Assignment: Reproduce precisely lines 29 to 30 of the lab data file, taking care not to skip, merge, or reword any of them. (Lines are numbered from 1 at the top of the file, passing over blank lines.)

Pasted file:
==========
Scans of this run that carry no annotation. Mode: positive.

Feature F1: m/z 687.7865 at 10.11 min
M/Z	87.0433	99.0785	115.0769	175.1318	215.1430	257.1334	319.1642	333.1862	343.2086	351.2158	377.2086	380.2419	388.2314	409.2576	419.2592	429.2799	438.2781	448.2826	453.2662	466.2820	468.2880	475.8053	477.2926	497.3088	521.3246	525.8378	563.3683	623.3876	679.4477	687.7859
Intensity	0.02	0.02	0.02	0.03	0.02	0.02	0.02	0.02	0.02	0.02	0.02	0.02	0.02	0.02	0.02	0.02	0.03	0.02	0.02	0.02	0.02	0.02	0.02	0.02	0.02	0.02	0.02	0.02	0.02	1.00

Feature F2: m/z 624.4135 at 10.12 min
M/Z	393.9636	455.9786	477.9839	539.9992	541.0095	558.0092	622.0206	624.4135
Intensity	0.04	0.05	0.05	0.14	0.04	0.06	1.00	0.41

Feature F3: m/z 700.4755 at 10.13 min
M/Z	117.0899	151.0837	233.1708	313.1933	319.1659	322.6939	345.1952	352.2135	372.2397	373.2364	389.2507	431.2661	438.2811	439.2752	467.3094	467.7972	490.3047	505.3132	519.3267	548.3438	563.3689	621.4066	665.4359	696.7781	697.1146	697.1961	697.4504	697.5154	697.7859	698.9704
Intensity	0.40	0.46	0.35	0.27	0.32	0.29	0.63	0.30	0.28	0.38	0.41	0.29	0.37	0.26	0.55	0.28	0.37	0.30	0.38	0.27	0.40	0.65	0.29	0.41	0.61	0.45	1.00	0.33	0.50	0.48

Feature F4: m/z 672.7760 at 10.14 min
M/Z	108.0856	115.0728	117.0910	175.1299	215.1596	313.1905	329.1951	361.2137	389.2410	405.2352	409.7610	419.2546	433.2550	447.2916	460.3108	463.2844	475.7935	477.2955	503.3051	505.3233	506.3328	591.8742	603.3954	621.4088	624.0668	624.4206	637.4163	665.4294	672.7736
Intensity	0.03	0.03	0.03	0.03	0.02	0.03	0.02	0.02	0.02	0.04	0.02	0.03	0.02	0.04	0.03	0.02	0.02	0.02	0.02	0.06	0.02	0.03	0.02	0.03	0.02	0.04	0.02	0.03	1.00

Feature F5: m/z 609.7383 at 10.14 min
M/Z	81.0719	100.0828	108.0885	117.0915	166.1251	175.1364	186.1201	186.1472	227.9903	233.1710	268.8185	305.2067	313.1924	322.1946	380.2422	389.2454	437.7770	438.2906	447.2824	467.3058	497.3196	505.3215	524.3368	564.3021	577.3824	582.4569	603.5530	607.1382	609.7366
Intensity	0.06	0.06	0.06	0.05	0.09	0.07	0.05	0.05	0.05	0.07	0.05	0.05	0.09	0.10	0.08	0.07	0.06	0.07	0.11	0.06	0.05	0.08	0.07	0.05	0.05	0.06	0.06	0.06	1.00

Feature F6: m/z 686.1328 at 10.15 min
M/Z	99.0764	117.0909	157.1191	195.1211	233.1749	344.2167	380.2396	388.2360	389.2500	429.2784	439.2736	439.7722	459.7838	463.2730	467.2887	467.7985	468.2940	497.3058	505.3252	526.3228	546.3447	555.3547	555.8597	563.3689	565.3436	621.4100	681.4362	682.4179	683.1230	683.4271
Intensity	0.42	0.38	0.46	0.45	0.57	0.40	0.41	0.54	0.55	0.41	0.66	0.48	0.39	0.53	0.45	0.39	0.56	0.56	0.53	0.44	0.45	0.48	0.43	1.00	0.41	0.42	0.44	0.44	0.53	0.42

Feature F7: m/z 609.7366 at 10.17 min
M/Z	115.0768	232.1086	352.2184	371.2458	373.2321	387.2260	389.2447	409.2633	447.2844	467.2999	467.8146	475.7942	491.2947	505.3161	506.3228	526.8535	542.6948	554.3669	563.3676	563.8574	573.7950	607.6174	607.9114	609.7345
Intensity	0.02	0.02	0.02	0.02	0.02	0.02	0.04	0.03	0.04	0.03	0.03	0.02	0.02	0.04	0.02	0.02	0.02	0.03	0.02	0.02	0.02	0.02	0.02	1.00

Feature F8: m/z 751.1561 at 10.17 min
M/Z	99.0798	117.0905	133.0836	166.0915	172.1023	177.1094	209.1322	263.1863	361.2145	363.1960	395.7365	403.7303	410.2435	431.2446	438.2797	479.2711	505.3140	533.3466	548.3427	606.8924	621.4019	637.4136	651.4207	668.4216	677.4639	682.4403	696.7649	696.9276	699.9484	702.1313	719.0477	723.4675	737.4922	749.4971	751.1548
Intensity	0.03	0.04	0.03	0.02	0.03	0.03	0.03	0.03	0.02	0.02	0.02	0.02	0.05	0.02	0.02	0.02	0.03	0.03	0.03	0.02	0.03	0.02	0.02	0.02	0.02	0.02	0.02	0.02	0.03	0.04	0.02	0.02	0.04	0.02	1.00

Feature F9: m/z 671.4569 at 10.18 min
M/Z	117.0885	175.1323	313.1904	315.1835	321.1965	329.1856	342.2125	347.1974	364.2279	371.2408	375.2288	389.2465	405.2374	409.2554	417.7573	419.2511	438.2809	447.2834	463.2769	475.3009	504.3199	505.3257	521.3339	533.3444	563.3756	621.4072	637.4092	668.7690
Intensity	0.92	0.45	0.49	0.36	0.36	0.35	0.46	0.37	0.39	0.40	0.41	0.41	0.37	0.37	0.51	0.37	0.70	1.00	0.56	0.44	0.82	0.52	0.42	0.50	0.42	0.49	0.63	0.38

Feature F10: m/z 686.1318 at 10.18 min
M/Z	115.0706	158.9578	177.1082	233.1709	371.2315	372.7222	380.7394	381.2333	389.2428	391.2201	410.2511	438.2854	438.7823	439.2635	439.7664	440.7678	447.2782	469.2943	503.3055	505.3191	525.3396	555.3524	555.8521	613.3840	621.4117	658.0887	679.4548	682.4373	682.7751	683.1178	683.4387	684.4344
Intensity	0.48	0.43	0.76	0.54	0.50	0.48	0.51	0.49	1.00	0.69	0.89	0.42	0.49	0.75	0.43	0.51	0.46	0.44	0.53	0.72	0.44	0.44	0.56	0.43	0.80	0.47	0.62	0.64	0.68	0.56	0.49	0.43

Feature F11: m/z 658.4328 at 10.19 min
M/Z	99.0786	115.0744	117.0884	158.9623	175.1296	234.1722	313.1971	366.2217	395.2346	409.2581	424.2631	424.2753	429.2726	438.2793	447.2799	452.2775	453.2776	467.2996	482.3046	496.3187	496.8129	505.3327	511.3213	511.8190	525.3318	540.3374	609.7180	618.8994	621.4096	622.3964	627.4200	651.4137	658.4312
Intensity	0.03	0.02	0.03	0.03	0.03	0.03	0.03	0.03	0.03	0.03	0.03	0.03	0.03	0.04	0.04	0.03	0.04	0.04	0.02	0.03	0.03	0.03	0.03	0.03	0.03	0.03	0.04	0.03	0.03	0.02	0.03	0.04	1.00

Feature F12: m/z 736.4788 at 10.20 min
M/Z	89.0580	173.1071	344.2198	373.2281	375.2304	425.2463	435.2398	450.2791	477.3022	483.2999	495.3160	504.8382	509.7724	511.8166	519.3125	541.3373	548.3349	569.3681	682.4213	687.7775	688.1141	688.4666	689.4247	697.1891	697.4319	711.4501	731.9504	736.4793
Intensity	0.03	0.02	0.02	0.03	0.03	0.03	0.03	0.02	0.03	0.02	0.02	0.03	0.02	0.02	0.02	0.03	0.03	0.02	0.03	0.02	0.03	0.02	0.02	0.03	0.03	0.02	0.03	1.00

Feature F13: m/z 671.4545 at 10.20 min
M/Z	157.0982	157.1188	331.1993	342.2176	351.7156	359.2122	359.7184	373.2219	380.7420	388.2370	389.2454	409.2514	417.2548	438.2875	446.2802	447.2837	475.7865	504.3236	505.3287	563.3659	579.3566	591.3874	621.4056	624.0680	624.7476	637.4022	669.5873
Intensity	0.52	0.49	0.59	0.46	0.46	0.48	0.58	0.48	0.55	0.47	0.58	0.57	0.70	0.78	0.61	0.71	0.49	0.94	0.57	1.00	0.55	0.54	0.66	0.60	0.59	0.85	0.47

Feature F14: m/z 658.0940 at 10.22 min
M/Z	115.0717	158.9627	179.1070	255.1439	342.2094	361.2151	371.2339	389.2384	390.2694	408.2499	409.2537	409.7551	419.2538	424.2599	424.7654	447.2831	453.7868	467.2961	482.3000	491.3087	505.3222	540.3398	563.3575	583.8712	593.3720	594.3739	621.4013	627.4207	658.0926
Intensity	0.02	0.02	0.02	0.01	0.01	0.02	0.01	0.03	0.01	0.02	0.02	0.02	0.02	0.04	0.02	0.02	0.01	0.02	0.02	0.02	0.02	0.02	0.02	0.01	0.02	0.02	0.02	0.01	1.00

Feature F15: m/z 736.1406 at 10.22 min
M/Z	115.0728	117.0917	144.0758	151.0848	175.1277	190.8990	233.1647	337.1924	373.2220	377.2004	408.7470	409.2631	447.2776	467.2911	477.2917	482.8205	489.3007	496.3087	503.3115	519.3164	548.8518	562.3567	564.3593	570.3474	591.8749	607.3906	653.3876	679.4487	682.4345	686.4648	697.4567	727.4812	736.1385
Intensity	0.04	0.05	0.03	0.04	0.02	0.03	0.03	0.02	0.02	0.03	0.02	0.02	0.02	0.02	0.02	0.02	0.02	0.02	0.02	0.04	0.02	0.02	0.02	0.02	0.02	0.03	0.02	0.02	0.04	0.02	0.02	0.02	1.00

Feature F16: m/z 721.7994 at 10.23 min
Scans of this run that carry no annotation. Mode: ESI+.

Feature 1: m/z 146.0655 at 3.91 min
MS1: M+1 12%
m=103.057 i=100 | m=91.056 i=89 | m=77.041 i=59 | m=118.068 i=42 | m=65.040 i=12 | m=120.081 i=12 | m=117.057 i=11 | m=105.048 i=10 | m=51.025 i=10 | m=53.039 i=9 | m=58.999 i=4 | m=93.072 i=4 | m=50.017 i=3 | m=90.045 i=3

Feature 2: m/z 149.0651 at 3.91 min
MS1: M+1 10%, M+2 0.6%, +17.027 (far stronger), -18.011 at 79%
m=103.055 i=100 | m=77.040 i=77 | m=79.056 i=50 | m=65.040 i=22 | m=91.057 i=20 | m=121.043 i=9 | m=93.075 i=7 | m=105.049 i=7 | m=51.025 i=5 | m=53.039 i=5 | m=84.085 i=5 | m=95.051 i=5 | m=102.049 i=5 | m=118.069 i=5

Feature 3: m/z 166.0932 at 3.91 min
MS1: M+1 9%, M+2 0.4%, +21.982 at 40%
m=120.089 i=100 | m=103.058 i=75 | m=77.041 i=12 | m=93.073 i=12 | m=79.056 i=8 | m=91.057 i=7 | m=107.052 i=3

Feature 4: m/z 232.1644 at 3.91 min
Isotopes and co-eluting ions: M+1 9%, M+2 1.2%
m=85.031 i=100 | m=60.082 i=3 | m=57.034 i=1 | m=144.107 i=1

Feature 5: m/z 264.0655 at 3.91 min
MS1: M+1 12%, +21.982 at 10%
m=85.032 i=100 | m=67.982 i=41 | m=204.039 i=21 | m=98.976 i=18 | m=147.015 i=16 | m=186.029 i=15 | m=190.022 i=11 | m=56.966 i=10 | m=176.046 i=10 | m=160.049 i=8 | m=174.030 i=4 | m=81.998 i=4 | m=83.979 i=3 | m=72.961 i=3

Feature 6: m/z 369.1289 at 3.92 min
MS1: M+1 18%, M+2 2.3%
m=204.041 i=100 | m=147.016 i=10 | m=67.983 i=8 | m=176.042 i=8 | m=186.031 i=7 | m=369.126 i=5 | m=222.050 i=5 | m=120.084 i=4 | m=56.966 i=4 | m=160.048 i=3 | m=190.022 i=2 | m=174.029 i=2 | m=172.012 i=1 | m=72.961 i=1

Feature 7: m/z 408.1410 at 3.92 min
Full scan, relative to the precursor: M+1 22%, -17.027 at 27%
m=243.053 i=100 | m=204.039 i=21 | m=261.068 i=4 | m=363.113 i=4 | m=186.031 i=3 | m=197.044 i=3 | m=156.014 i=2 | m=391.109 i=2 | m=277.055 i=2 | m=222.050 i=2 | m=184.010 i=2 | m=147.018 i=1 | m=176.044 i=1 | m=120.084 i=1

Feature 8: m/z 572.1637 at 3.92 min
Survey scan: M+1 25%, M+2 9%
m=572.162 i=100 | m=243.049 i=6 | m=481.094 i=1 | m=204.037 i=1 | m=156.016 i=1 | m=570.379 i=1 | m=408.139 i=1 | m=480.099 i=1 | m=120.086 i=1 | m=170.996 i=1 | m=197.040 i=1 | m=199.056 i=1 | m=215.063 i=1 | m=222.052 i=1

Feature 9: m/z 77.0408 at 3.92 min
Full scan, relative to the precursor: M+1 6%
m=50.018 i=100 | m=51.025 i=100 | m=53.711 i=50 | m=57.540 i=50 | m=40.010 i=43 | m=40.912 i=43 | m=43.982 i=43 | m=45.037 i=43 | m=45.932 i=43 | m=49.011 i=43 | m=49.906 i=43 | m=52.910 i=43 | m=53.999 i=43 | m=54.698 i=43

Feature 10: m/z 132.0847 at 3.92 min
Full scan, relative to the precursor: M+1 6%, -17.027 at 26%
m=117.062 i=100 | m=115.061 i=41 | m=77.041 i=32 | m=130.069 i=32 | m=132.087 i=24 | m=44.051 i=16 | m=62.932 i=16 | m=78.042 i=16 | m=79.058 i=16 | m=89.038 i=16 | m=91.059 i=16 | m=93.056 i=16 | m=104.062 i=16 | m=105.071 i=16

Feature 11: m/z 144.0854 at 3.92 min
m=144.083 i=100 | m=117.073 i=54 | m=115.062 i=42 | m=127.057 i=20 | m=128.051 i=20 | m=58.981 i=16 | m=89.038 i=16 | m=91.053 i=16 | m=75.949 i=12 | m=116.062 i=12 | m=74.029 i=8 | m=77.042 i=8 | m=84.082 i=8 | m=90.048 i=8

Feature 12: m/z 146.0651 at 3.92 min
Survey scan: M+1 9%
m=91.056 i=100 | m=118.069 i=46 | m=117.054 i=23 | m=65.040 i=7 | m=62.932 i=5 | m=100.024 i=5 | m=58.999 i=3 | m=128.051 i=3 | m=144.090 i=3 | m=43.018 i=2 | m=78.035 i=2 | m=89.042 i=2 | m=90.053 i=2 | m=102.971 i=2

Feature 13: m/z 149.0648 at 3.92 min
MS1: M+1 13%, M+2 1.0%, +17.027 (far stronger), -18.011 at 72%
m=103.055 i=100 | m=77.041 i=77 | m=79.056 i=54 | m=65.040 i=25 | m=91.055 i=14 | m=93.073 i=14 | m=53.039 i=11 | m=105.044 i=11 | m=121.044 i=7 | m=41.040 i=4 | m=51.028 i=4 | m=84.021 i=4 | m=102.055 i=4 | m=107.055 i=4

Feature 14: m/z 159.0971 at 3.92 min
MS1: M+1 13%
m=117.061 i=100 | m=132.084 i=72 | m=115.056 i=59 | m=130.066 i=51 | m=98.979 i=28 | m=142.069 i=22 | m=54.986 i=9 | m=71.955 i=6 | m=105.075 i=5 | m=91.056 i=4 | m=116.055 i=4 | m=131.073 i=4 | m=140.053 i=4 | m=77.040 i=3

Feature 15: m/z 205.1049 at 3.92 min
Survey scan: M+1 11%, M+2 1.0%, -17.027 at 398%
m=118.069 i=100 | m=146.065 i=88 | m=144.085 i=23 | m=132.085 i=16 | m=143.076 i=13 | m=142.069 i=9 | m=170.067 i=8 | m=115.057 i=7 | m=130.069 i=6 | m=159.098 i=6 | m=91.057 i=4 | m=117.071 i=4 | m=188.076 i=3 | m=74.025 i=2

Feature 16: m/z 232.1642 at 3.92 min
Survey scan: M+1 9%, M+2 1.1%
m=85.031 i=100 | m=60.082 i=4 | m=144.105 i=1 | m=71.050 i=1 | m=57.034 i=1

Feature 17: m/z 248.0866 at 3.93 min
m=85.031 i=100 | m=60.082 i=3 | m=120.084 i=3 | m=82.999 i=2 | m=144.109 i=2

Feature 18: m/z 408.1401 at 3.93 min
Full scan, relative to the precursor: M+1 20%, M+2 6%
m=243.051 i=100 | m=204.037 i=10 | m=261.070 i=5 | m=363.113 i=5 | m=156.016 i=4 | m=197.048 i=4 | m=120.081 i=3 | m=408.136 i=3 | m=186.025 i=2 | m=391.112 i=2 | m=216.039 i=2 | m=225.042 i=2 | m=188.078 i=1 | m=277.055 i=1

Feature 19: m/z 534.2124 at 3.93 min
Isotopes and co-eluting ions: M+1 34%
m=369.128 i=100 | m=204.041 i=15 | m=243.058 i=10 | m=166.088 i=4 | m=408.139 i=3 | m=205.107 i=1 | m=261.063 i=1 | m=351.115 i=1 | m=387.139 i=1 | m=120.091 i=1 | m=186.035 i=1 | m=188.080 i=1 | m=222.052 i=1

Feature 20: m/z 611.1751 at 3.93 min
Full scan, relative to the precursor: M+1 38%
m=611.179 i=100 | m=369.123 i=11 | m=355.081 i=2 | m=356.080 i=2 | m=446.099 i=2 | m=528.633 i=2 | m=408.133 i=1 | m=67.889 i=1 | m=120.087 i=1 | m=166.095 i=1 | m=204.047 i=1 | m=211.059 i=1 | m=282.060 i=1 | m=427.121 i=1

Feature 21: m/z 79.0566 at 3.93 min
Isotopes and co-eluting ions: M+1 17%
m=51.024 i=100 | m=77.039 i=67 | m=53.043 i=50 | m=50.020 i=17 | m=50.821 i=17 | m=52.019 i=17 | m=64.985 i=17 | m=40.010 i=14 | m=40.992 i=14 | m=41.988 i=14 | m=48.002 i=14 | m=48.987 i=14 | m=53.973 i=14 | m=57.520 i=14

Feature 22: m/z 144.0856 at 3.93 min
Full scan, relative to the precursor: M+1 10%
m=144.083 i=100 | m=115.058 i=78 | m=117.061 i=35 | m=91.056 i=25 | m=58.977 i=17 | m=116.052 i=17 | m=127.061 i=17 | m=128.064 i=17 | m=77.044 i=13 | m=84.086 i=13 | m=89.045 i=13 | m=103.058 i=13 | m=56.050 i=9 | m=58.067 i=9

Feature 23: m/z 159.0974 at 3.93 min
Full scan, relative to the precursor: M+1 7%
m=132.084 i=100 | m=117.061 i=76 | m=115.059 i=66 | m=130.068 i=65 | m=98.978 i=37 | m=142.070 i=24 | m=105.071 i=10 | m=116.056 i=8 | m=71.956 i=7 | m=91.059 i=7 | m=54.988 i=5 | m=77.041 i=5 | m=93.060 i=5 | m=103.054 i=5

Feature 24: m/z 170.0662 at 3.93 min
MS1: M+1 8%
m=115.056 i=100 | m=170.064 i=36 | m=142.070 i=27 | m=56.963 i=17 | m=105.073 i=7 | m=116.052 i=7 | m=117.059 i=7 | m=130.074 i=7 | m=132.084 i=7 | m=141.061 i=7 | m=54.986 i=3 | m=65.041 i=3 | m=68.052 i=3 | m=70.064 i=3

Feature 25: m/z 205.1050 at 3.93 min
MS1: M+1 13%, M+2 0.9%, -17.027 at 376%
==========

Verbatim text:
Feature F10: m/z 686.1318 at 10.18 min
M/Z	115.0706	158.9578	177.1082	233.1709	371.2315	372.7222	380.7394	381.2333	389.2428	391.2201	410.2511	438.2854	438.7823	439.2635	439.7664	440.7678	447.2782	469.2943	503.3055	505.3191	525.3396	555.3524	555.8521	613.3840	621.4117	658.0887	679.4548	682.4373	682.7751	683.1178	683.4387	684.4344